Part 1

A quick example of requesting, cleaning up, saving to csv, and then plotting a series from IFS using the API.

Part 2

An example of how to find the dimensions and codes which correspond to your data of interest.

Part 3

How to retrieve the metadata for your series of interest and how to make more advanced requests from the API.

IMF API with Python: Metadata and advanced requests

In part 3, we obtain the metadata related to our request from part 1 and show how to make a slightly more advanced request, which includes more than one element in a dimension. Specifically, we calculate the U.K.'s share of goods imports that originate in the EU.

Obtaining the metadata

Part 2 explains how to generalize the example in part 1 by finding the codes which correspond to our data of interest and return successful API requests. However, the CompactData method used in part 1 does not return any metadata, such as full country names, the units of measure, or the indicator name.

Metadata are obtained by using the GenericMetadata method, demonstrated for the U.K. import price example from part 1 as follows:


import requests # Python 3.6

url = ''
key = 'GenericMetadata/IFS/M.GB.PMP_IX'
metadata = requests.get(f'{url}{key}').json()
country = metadata['GenericMetadata']['MetadataSet']\
indicator = metadata['GenericMetadata']['MetadataSet']\
print(f'Country: {country}; Indicator: {indicator}')


Country: United Kingdom;
Indicator: Import Price Index, All Commodities

The GenericMetadata method returns several options for country and indicator names, so it may be helpful to step into the JSON data and examine what is available directly.

More complex requests

Perhaps we are interested in the share of goods the U.K. imports from the European Union, which requires information on both trade between the U.K and the EU, and on total U.K. trade. The API allows you to combine along a single dimension by adding '+'. For example, searching for the dimension 4 (CL_COUNTERPART_AREA_DOT) code using the technique described in part 2 returns B0 as the code for the EU, and W00 as the code for the world (total trade).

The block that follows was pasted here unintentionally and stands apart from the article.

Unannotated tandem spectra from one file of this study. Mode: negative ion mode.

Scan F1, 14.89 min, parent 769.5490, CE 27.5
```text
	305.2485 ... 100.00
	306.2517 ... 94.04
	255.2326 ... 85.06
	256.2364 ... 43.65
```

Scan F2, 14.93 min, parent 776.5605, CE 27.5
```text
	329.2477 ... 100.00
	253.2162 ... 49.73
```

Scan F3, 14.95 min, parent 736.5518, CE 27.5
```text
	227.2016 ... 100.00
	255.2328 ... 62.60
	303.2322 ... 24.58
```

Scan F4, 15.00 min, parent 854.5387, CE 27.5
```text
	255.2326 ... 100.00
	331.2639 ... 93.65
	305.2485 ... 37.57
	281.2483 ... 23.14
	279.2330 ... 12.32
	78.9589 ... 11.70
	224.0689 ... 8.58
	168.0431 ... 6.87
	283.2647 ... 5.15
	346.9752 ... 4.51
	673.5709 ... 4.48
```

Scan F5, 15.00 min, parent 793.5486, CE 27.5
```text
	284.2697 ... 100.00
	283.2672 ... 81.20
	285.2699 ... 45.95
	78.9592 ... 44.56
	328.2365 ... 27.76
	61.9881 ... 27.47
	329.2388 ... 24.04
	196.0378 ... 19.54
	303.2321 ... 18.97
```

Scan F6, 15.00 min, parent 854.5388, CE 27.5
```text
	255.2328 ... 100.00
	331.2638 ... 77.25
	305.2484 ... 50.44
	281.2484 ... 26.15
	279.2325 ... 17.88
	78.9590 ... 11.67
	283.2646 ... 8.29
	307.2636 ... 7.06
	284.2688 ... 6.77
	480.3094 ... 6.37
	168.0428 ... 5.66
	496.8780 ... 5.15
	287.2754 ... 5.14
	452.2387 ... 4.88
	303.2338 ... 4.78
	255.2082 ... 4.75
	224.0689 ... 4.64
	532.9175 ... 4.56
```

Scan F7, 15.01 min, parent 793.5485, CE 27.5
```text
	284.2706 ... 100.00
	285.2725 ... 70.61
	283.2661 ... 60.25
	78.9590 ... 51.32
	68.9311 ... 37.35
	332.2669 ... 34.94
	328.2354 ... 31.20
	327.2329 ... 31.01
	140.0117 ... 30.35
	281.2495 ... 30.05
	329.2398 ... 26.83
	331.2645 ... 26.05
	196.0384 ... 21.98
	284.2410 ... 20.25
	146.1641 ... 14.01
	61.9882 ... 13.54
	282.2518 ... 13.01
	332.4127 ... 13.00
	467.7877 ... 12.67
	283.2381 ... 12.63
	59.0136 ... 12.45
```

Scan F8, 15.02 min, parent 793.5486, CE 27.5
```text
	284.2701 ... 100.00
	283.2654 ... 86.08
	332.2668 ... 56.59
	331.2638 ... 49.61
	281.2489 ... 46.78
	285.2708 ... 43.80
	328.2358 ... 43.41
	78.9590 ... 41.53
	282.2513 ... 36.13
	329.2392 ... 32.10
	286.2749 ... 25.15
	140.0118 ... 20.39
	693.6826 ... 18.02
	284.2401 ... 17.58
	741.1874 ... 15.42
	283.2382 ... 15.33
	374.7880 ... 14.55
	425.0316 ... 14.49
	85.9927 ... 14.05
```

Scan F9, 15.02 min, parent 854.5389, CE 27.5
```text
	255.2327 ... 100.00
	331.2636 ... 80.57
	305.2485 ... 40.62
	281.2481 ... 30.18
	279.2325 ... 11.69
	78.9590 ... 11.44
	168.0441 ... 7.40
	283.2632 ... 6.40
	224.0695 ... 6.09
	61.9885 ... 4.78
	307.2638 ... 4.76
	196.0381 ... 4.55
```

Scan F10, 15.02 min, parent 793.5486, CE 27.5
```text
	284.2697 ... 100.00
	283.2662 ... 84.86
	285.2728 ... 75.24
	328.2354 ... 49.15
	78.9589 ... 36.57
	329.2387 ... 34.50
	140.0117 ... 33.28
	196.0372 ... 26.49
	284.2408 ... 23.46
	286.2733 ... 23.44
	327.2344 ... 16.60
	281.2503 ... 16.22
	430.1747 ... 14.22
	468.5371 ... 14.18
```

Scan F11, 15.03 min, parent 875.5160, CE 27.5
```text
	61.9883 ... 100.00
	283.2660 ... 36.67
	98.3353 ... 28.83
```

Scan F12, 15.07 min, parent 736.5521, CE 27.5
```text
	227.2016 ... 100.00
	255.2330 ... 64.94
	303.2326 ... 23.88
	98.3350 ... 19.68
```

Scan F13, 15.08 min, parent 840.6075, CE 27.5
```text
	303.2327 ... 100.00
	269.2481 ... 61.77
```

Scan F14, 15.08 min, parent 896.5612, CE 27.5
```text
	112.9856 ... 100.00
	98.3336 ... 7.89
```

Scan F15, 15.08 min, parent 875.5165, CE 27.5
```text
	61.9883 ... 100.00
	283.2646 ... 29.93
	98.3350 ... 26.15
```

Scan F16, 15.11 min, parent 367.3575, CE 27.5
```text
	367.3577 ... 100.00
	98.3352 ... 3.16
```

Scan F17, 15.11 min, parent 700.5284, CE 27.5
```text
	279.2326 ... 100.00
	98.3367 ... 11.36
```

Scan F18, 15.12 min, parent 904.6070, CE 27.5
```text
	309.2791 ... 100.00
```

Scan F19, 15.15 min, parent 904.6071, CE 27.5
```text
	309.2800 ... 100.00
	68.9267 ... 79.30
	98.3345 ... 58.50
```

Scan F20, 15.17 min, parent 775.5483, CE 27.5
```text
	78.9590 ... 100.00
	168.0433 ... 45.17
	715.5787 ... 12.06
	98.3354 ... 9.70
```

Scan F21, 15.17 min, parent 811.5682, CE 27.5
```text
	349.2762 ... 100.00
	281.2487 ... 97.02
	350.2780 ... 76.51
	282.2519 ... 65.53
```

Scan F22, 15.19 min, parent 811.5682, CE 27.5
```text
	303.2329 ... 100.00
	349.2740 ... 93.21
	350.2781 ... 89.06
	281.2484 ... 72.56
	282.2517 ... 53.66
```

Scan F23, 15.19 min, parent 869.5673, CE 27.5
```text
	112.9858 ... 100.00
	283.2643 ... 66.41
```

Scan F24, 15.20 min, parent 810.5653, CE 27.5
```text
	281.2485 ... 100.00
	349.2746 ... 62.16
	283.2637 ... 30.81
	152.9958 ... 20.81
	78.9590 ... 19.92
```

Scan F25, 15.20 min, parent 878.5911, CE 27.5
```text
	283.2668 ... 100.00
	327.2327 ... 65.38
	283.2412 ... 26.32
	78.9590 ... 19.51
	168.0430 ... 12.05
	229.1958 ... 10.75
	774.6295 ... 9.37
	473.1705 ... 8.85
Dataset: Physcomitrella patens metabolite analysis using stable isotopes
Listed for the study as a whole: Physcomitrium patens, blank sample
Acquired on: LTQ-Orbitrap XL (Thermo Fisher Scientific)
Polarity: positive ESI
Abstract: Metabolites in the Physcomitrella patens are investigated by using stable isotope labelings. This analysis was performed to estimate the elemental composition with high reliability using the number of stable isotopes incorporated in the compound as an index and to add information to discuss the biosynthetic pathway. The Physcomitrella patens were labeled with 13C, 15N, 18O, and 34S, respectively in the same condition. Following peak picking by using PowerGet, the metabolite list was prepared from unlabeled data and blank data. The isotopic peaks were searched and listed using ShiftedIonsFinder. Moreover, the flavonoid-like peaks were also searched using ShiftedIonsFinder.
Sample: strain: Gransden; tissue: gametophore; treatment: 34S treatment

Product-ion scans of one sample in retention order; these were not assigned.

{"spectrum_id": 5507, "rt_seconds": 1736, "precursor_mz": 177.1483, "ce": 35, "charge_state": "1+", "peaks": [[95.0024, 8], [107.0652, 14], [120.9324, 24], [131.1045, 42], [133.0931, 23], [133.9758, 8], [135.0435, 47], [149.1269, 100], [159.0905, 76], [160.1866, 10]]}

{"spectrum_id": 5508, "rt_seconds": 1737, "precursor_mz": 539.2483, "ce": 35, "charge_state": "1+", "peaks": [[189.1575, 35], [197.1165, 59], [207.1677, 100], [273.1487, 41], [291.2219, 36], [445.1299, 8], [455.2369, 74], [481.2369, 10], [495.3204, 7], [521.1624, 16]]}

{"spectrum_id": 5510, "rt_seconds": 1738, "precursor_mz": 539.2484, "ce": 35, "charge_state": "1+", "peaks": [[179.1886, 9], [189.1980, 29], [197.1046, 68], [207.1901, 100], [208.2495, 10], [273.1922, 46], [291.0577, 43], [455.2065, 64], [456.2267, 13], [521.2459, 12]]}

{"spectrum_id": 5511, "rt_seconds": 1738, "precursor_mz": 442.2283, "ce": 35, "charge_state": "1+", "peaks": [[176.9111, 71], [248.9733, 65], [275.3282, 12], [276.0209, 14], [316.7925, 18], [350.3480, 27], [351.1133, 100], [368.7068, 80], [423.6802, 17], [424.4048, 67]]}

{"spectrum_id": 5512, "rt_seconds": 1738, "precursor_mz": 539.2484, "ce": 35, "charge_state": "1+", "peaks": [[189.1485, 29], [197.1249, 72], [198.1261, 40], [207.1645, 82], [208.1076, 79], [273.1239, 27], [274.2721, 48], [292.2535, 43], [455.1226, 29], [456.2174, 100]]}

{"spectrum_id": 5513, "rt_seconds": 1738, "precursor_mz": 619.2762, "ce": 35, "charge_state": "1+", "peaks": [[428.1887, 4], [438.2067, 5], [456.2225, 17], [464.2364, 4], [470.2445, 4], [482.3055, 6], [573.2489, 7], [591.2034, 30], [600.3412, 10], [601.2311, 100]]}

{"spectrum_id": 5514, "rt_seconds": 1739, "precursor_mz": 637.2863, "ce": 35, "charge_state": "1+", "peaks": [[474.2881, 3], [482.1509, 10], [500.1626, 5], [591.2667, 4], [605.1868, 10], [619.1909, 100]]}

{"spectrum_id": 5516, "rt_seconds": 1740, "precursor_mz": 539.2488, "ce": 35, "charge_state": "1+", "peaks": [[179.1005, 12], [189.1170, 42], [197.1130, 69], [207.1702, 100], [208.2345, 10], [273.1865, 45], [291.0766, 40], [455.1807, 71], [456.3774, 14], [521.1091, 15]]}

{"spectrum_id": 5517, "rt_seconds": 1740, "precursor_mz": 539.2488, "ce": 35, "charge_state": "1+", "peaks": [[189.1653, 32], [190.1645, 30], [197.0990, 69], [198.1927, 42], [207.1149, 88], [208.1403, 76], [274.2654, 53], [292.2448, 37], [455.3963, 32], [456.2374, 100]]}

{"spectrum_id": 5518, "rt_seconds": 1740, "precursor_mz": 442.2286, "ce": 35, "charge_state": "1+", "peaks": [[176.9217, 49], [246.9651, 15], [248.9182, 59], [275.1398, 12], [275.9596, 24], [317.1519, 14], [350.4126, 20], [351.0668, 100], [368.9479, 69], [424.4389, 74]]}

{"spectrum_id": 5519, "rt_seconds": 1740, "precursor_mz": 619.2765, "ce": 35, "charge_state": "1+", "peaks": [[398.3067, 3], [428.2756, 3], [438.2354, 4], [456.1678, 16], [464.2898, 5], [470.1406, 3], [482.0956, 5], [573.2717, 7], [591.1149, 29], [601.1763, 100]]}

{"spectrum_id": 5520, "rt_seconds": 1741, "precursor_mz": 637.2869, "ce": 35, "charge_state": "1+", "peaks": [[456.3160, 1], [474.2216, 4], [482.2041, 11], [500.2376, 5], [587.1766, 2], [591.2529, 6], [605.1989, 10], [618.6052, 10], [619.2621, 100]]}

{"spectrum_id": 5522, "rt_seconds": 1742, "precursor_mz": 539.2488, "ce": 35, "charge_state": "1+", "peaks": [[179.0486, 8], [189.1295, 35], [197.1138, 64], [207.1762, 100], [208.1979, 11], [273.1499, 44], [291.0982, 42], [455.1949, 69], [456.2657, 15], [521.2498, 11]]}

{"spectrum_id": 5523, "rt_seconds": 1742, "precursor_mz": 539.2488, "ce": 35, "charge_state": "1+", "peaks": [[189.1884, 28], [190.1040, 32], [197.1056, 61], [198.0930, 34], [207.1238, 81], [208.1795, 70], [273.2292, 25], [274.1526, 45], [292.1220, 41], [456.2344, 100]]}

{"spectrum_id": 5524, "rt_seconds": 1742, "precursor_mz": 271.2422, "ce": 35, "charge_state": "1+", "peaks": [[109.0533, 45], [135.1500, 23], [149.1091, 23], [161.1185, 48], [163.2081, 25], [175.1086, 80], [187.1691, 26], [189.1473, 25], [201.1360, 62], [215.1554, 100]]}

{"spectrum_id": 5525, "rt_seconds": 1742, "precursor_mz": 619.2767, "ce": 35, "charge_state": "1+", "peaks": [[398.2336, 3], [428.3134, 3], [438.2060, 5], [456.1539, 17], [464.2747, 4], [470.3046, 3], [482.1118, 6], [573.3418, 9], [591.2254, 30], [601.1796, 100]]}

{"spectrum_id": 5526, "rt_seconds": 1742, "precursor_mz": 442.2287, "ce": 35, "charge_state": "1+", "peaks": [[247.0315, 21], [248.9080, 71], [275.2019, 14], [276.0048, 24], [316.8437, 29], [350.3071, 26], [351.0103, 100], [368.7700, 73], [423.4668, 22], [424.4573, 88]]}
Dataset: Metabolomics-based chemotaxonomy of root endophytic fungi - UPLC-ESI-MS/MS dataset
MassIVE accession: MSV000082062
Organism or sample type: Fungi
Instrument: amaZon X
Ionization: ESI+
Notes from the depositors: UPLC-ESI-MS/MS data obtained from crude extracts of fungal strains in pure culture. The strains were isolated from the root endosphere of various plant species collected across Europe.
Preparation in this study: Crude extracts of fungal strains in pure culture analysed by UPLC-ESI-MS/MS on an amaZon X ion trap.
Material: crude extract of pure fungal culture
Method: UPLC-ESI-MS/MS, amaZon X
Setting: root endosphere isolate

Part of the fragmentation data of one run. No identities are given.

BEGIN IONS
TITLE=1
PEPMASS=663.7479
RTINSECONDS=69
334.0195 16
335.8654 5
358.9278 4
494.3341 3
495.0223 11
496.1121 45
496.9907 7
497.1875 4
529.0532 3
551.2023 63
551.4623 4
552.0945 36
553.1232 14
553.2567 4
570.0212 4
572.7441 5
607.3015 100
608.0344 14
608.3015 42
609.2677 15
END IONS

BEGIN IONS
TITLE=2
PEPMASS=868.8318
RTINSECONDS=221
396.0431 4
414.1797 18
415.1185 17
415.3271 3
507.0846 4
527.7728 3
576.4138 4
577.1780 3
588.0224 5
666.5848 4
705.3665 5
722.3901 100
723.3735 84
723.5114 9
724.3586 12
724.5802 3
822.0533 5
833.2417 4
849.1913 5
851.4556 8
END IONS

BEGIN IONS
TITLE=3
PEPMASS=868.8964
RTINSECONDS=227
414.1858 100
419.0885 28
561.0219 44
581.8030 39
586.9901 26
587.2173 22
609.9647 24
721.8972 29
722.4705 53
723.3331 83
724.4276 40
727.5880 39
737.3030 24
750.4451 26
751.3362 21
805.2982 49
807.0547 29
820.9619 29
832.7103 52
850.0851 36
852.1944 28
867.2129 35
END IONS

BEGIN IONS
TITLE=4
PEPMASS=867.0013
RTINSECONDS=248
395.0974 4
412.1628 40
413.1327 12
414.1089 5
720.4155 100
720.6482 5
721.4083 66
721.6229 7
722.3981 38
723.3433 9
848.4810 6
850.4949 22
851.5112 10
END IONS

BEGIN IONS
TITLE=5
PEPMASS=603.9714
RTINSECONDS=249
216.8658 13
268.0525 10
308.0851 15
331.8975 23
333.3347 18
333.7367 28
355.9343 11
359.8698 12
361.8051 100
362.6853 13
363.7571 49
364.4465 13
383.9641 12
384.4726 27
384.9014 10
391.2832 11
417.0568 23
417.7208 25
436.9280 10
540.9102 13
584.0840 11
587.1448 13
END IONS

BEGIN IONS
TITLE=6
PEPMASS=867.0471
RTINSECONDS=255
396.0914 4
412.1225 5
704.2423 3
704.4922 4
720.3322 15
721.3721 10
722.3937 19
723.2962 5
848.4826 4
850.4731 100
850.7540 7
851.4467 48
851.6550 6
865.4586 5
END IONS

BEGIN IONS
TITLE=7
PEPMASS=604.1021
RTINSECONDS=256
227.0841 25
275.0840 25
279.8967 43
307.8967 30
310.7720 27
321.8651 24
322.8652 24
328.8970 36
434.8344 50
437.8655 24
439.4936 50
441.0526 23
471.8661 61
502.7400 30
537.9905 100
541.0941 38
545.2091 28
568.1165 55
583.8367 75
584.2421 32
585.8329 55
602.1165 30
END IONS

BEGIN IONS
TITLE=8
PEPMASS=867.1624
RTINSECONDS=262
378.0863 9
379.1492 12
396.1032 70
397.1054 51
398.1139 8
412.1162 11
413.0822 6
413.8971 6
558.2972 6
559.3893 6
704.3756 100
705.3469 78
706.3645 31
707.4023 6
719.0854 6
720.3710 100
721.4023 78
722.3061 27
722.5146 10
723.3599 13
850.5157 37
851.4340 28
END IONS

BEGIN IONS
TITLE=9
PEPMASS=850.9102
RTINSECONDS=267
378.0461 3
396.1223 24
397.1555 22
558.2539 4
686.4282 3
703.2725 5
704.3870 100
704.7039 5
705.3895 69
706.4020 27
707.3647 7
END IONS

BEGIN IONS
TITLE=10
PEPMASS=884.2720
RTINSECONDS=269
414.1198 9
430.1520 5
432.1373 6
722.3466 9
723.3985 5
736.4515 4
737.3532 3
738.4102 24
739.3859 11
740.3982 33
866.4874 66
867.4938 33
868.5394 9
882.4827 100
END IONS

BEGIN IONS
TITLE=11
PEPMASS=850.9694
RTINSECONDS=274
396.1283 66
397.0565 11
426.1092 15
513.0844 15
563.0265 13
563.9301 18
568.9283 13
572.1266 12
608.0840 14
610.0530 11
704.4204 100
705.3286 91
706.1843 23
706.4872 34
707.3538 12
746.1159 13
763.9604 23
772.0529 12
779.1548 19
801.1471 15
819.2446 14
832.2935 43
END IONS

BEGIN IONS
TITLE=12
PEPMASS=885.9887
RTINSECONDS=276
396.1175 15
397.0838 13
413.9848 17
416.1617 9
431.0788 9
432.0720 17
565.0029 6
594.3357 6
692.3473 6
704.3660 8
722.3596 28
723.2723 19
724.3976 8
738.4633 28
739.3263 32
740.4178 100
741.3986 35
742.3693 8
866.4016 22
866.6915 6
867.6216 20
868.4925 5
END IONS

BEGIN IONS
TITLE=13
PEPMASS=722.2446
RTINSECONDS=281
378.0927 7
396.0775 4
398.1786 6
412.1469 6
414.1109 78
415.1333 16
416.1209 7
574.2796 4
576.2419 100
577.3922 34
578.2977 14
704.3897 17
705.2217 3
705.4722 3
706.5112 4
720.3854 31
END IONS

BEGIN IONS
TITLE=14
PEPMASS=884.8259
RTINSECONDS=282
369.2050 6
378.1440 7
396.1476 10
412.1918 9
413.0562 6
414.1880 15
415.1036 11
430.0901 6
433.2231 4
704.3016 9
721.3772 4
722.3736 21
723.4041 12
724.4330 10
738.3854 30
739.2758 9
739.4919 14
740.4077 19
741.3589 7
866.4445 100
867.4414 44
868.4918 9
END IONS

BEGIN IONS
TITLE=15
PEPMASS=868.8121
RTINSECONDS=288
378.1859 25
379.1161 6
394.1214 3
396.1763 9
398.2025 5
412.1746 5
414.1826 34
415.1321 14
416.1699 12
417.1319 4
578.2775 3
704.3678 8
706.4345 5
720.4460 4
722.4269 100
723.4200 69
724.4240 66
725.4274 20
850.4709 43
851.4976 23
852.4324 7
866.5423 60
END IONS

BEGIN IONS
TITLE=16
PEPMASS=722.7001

Pandas is used for calculations and to make a simple line plot of the result.


import pandas as pd           # pandas version 0.22

# key includes two partners, B0 and W00 for EU and world
key = 'CompactData/DOT/M.GB.TMG_CIF_USD.B0+W00'

# Retrieve data from IMF API
data = requests.get(f'{url}{key}').json()

# Convert results to pandas dataframe
df = pd.DataFrame({s['@COUNTERPART_AREA'] : {pd.to_datetime(i['@TIME_PERIOD']) : 
     round(float(i['@OBS_VALUE']), 1) for i in s['Obs']} 
     for s in data['CompactData']['DataSet']['Series']})

# 12 month moving average of EU share of total
eu_share = (df['B0'].div(df['W00']) * 100).rolling(12).mean()

# Create a line plot and print most recent value as x label
title = "U.K. imports of goods: European Union share of total"
recent = f"{eu_share.index[-1].strftime('%B %Y')}: {eu_share[-1].round(1)}%"
ax = eu_share.plot(title=title)
ax = ax.set_xlabel(recent)


Pandas Plot Output

Additional resources

IMF API documentation:
The Data Services section of the IMF's website offers useful guidance on the APIs, and has a separate news section, which is a good place to check if something breaks. Finally, some guidance on handling large queries is available here:

Learning python for exploratory data analysis:

R package by Mingjer Lee to access the IMF API:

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